Daily Archives: May 8, 2009

Sheila McNulty

The small oil and gas companies that drill most of the wells in the US are reeling from the White House’s 2010 budget, which attempts to raise funds by cutting back tax breaks – by $26bn over the next decade – that the industry contends have helped to grow domestic resources.

Barry Russell, president and chief executive of the Independent Petroleum Association of America, says the budget measures will make it more difficult to develop American energy:

We can’t tax our way to energy independence.

William MacNamara

The Kurdistan Regional Government (KRG) of Iraq claimed this morning that oil would soon be commercially exported from its large fields, in an apparent resolution of a long-running dispute between the KRG and Iraq’s central government about who grants Kurdistan’s oil licenses and how Kurdish oil revenues will be shared.

But the Iraqi oil ministry denied any deal had been completed, according to Reuters reports from Baghdad, and the oil companies that stand to gain most from a resolution backed away from the statement, saying they had not yet received word of anything concrete.

On Energy Source today:

Greens get angry about Severn tidal power scheme: a report from the consultancy Atkins criticises shortlisted projects

Moving China towards clean coal: coal production rises; carbon capture and storage plans accelerated

Baghdad agrees: Kurdistan oil will flow: agreement between Iraqi and Kurdistan governments allows commercial exploitation of the region’s oil reserves

Elsewhere:

UK “green” job market swelling amid recession (Reuters)

EU carbon prices seen on track to recover (Reuters)

Bioelectricity from corn may drive cars further than ethanol (Bloomberg)

How much oil have we used? (Oil Drum)

Obama budget sticks to auctioning all CO2 permits (Reuters)

Carola Hoyos

At Germany’s new Lausitz race track, ‘start your engines’ has never gotten a quieter reaction and the starting flag a more gradual response than it did yesterday. Dozens of teams from univeristies and schools from Hungary to Iran this week are competing in Shell’s annual European eco-marathon (its 25th).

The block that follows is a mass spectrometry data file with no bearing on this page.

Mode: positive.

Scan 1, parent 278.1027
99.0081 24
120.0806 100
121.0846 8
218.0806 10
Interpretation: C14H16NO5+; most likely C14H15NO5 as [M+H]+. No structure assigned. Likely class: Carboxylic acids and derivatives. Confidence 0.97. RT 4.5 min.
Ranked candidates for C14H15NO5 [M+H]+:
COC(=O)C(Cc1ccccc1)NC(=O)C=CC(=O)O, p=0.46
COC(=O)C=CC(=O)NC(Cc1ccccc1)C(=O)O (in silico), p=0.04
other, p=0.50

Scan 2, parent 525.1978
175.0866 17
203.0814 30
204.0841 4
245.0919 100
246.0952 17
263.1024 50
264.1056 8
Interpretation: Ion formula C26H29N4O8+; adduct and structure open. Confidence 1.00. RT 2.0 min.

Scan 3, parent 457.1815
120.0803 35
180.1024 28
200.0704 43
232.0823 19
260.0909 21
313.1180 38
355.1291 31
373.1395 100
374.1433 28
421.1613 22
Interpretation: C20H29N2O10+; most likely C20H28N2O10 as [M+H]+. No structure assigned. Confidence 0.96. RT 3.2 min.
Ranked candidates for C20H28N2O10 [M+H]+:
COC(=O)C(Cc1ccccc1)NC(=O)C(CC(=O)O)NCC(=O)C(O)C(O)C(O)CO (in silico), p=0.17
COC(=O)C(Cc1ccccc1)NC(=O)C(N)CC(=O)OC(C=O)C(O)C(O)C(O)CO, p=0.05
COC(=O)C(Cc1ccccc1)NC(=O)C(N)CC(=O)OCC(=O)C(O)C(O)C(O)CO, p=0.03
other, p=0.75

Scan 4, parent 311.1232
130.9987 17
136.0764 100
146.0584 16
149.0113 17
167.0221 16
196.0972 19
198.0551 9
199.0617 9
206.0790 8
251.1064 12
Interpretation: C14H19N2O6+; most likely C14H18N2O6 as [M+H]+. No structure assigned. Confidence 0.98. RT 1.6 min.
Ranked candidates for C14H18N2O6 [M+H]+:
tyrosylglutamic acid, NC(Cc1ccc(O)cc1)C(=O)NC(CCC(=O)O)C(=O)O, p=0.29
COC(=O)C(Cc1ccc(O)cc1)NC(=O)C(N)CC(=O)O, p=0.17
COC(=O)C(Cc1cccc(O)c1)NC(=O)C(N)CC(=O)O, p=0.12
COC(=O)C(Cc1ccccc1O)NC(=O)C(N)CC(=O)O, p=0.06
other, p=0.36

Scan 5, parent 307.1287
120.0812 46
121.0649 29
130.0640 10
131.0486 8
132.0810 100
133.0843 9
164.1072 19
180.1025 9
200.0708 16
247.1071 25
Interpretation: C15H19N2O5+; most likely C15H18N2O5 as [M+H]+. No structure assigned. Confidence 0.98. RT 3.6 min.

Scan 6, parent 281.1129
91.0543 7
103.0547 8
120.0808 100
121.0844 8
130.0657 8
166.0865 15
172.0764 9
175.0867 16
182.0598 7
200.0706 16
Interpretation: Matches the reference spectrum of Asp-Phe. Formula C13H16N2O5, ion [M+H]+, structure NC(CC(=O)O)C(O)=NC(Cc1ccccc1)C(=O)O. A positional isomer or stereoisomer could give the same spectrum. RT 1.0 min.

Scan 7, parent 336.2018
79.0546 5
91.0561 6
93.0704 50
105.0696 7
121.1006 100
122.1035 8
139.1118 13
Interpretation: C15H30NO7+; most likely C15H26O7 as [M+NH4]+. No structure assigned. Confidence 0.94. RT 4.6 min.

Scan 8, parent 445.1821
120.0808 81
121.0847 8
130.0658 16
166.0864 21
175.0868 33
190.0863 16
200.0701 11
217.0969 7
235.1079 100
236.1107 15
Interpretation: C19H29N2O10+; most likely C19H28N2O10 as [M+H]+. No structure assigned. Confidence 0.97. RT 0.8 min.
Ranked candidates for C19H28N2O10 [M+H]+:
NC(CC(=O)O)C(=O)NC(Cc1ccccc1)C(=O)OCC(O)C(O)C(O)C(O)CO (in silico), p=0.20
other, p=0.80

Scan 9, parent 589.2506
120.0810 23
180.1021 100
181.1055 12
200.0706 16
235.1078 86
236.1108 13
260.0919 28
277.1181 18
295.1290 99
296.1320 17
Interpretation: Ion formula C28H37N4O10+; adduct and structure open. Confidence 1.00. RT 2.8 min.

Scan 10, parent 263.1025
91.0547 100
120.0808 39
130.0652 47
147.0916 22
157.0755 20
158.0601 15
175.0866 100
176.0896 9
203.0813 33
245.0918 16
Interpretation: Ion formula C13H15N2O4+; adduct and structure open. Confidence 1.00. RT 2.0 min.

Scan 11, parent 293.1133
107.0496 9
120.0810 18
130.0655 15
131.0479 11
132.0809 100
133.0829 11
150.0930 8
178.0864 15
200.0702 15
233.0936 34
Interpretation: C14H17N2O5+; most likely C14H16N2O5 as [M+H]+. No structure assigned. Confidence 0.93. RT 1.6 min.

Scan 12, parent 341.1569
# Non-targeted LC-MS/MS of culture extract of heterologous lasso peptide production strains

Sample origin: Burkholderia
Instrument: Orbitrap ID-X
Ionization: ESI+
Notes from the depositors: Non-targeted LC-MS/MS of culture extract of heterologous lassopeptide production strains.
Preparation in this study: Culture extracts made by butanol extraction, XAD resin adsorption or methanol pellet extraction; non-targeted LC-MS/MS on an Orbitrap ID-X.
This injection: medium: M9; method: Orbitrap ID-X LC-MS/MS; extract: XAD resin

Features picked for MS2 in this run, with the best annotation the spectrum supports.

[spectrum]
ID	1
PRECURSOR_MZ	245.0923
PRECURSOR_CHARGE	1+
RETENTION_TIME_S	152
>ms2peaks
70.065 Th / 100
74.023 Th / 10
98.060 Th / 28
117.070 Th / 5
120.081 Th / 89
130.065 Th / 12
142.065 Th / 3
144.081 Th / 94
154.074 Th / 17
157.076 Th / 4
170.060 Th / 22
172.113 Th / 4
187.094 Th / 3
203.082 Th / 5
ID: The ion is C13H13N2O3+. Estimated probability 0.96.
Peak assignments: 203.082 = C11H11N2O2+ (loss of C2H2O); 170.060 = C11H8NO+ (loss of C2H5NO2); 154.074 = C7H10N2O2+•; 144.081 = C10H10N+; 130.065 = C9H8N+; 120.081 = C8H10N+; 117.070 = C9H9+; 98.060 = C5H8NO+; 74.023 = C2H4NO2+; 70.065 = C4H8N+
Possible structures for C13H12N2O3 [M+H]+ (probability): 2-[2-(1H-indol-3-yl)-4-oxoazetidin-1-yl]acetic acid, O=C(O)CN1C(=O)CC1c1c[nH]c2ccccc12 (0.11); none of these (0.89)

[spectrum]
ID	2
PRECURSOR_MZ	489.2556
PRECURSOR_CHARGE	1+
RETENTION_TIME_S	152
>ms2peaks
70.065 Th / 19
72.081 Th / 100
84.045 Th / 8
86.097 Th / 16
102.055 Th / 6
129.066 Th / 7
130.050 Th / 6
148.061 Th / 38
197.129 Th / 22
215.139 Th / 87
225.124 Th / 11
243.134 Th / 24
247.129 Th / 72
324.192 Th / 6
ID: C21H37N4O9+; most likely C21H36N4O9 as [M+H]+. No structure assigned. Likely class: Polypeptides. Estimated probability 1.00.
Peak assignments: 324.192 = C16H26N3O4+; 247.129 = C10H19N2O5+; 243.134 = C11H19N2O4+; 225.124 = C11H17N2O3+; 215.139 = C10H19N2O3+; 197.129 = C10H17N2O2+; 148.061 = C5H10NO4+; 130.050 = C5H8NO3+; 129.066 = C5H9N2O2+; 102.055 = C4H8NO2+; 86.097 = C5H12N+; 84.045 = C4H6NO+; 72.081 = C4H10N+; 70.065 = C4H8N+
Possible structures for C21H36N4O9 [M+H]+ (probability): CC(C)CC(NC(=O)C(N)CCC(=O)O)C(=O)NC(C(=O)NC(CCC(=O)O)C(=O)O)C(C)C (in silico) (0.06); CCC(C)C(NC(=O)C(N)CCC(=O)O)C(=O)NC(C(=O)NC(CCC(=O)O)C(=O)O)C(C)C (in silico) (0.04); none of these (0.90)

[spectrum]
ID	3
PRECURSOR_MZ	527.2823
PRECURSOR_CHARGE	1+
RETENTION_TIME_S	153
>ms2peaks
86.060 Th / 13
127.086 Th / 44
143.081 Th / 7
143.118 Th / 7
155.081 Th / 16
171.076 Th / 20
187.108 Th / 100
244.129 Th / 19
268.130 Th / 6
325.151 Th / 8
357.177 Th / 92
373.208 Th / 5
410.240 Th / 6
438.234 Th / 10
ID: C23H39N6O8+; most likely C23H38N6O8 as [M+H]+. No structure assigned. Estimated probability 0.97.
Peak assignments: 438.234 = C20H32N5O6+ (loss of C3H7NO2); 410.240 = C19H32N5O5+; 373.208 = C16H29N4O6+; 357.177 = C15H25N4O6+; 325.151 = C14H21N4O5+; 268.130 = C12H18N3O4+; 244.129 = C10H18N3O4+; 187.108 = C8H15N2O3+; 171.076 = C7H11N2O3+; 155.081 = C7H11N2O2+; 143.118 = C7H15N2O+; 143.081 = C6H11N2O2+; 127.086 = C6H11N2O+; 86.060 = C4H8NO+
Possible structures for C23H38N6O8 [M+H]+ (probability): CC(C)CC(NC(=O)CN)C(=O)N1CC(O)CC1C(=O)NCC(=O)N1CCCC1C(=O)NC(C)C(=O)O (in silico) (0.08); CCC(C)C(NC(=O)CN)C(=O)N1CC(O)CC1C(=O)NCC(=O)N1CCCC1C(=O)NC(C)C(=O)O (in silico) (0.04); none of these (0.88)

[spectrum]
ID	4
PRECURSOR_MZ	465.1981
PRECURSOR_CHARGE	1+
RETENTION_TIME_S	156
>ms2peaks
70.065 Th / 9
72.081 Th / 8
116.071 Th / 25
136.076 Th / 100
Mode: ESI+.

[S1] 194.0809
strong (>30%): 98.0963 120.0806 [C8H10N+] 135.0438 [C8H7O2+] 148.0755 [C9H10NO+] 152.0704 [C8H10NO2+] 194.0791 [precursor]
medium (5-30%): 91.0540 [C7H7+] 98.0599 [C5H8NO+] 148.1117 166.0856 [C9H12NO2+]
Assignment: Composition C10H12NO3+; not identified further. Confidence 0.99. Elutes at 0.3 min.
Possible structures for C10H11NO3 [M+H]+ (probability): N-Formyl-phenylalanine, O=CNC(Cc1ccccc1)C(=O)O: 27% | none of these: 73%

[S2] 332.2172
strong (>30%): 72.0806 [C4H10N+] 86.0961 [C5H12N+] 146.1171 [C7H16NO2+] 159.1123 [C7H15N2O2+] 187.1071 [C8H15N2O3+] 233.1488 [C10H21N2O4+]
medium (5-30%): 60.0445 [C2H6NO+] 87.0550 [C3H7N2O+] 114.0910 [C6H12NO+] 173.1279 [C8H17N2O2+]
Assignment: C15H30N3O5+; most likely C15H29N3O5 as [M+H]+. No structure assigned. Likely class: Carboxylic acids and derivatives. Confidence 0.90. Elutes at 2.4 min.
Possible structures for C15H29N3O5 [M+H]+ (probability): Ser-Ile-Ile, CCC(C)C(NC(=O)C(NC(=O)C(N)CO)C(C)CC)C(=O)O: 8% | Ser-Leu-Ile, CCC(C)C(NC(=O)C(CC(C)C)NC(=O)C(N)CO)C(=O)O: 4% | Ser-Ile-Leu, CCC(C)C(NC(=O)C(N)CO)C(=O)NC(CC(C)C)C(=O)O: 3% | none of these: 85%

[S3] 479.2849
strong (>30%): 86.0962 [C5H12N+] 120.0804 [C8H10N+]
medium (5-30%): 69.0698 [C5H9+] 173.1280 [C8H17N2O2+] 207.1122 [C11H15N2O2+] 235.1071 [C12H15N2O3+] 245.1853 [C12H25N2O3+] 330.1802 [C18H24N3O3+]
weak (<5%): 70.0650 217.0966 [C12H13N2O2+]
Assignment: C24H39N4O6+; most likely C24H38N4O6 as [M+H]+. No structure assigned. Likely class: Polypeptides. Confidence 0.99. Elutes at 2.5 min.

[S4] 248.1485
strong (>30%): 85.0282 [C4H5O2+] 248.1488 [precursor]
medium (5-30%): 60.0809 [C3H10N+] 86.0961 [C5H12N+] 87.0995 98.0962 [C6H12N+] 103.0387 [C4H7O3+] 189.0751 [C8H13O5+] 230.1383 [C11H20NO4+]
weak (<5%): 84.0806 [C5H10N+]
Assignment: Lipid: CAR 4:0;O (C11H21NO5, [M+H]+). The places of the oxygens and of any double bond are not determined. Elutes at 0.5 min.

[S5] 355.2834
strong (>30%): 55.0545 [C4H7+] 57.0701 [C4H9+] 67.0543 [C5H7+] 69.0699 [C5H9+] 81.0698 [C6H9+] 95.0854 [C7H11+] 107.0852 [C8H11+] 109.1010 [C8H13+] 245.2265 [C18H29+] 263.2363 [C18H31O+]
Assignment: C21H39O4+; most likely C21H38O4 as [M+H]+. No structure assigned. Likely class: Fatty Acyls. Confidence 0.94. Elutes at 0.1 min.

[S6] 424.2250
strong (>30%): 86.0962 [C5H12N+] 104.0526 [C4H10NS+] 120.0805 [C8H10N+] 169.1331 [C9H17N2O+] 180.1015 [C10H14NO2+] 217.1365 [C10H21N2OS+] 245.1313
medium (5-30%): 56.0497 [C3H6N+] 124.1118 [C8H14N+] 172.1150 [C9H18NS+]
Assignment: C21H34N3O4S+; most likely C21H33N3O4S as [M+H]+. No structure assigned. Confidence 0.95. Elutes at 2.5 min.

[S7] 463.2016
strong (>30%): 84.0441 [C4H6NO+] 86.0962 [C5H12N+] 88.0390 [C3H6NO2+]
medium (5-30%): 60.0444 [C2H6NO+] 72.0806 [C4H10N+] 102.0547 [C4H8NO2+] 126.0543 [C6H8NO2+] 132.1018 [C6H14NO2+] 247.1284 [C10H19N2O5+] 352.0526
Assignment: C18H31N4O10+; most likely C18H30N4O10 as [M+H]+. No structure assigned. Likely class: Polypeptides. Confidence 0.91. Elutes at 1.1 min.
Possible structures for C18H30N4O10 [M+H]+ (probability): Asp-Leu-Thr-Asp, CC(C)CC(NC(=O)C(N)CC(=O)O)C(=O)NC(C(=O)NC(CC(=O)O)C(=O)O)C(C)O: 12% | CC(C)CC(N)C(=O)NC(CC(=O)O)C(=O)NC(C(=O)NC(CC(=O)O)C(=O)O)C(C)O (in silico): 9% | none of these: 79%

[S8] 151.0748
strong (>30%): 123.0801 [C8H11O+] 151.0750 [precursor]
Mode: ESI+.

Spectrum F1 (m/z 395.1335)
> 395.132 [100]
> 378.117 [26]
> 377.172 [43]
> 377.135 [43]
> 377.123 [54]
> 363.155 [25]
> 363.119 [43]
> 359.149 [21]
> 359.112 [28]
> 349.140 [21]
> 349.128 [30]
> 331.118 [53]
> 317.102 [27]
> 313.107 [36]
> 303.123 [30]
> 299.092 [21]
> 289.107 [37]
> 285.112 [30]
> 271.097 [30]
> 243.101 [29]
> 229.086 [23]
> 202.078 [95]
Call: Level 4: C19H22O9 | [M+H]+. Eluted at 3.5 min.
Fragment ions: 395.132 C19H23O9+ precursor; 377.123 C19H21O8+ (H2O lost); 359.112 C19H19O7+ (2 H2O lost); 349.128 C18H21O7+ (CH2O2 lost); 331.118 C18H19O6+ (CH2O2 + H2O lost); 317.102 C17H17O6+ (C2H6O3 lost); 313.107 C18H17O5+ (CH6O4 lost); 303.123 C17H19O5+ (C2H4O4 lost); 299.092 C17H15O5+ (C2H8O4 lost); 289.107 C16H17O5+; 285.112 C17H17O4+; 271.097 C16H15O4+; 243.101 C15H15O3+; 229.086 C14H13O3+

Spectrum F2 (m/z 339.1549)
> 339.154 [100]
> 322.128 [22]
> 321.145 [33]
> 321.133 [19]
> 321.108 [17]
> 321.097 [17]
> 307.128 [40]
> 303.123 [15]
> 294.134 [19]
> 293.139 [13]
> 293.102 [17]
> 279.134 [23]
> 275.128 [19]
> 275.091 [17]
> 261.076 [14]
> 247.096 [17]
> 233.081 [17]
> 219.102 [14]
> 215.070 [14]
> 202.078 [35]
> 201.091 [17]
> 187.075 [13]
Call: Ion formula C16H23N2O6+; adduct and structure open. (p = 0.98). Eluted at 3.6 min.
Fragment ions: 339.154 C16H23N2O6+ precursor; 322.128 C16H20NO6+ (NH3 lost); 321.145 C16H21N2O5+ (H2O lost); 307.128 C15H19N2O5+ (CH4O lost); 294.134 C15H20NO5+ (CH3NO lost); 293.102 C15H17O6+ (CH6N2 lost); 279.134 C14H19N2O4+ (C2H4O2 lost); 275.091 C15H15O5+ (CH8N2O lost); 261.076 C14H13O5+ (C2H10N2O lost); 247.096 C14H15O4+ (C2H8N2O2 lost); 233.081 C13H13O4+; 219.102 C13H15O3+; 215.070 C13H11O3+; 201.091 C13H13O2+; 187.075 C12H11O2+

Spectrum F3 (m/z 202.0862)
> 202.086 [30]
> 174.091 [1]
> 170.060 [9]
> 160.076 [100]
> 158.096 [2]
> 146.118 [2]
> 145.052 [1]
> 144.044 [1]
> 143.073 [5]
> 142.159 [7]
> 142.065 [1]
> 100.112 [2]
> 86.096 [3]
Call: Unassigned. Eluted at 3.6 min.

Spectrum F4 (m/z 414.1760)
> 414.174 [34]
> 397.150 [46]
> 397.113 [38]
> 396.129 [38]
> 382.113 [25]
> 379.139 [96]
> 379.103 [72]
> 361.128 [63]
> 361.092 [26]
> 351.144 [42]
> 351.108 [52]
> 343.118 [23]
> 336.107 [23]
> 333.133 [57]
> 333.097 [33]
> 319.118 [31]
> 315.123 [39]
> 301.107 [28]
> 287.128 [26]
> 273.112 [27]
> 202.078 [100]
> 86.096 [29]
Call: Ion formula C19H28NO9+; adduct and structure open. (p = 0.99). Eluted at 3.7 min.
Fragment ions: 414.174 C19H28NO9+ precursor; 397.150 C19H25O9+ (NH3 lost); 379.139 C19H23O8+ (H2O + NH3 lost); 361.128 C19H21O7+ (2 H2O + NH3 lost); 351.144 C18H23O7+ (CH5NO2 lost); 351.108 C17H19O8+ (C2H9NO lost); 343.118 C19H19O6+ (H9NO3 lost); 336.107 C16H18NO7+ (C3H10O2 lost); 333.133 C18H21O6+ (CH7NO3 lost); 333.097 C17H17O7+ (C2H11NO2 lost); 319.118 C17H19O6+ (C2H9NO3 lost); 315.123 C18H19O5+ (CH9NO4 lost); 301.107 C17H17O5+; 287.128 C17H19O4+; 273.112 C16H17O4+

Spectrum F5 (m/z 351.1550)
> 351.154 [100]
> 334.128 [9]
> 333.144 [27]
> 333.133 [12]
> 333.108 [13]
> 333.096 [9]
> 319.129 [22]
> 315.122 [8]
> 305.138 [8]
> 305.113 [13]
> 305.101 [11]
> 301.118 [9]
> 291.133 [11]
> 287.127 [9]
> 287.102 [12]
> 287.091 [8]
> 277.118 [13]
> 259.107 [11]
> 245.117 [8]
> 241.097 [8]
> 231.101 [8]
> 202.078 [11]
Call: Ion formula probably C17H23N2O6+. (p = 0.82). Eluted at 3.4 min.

Their kit cars look like everything from moon buggies to the sleek prototypes one would find in an automaker’s lab. The excitment among the young engineers was predictably high.

More surprising was the glee of the mid-level to senior Shell executives.

Electricity generated by burning coal rose last year, causing climate-change groups to turn more attention to carbon capture and storage (CCS), a largely unproven technology that could be the best way to mitigate coal-fired emissions.

Global hard coal production in 2008 increased by around 200 million tonnes (Mt), according to a market report from EURACOAL, the European coal industry association.The lion’s share of this increase came from China. The country increased its production by 160-170 Mt. Euracoal said that without the participation of China, the USA and Russia (both of which also have abundant coal reserves) “unilateral CO2 abatement efforts by other countries will be useless.”

Any global deal to mitigate climate change – the latest attempt will be negotiated in Copenhagen in December – seems to depend more and more on Chinese participation.

Fiona Harvey

Plans for a tidal power scheme in the Severn estuary came under attack yesterday from green groups claiming the shortlist of projects drawn up by the government was “seriously flawed”.

Green groups have been concerned about the proposed tidal power scheme for some time, since it returned to vogue. A tidal power scheme taking advantage of the Severn’s extraordinary tidal range – one of the biggest in the world – has been mooted since at least the 1920s. As the government has sought to find ways to fulfil its target of generating 35-40 per cent of the UK’s electricity from renewable sources by 2020, the idea has come back into favour.

Earlier this year, the government published a shortlist of five projects and started a consultation process to assess their impacts and feasibility. The first consultation, on a hydroelectric barrage, closed two weeks ago.

Atkins, the engineering company, was commissioned by the Royal Society for the Protection of Birds to draw up a review of the shortlist of projects, which both found lacking.

James Fontanella-Khan

- Raw materials rises fuel hedging
Move follows sharp rise in commodity prices (FT)

- Venezuela soldiers seize oil service companies
Opens door to takeovers of major oil contractors (Reuters)

- 3i shows interest in EDF unit
Fund seeks targets for its $580m cash pile (FT)

- ‘Green’ review attacks Severn power plans
Activist say shortlisted projects are ‘flawed’ (FT)

- Tumbling metal prices dent Vedanta profits
Pre-tax profits fell 57% to £1.18bn (FT)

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